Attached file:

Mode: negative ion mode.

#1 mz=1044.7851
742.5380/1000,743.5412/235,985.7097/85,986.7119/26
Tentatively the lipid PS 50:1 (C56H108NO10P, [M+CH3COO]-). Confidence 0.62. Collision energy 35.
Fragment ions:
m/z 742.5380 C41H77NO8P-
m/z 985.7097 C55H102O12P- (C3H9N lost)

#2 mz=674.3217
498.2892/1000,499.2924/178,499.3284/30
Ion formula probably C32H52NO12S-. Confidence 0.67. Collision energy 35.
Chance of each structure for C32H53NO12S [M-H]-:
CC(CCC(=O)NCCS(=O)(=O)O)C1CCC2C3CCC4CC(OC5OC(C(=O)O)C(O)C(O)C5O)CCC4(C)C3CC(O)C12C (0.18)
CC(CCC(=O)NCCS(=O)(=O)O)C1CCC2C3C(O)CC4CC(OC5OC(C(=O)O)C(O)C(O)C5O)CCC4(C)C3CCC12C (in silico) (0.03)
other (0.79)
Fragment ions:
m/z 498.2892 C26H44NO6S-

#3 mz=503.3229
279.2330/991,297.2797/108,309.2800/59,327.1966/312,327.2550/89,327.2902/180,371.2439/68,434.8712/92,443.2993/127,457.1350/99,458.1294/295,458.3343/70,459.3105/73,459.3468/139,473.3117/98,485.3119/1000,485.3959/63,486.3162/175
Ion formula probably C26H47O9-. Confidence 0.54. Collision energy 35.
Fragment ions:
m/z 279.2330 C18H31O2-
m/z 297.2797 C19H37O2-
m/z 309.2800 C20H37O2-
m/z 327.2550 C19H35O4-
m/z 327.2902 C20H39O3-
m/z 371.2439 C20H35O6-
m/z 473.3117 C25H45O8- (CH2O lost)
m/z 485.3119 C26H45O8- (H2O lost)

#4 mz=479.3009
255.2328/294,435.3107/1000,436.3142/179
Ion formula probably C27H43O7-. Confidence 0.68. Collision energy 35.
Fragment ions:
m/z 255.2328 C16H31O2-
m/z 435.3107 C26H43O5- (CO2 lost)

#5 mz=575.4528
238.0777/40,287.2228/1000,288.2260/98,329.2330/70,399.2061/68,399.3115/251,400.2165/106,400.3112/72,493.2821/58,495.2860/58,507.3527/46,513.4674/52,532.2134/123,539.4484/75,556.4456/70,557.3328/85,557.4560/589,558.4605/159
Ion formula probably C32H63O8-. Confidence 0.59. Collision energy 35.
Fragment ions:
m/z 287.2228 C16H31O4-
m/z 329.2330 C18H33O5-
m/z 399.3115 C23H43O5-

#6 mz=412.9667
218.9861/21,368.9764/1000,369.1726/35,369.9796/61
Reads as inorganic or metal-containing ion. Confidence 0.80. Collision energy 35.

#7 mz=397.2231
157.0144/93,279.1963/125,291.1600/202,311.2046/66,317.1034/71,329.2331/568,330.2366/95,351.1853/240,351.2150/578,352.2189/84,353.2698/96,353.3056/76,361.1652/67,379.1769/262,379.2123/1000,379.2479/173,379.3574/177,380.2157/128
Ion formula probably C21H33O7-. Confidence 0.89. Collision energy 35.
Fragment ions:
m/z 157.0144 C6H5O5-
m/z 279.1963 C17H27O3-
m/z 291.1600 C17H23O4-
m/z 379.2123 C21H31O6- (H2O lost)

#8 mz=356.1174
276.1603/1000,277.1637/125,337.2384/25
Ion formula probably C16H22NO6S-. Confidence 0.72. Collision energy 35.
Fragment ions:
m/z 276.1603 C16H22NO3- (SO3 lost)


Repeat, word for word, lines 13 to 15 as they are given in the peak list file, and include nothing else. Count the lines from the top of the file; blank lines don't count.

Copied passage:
CC(CCC(=O)NCCS(=O)(=O)O)C1CCC2C3C(O)CC4CC(OC5OC(C(=O)O)C(O)C(O)C5O)CCC4(C)C3CCC12C (in silico) (0.03)
other (0.79)
Fragment ions: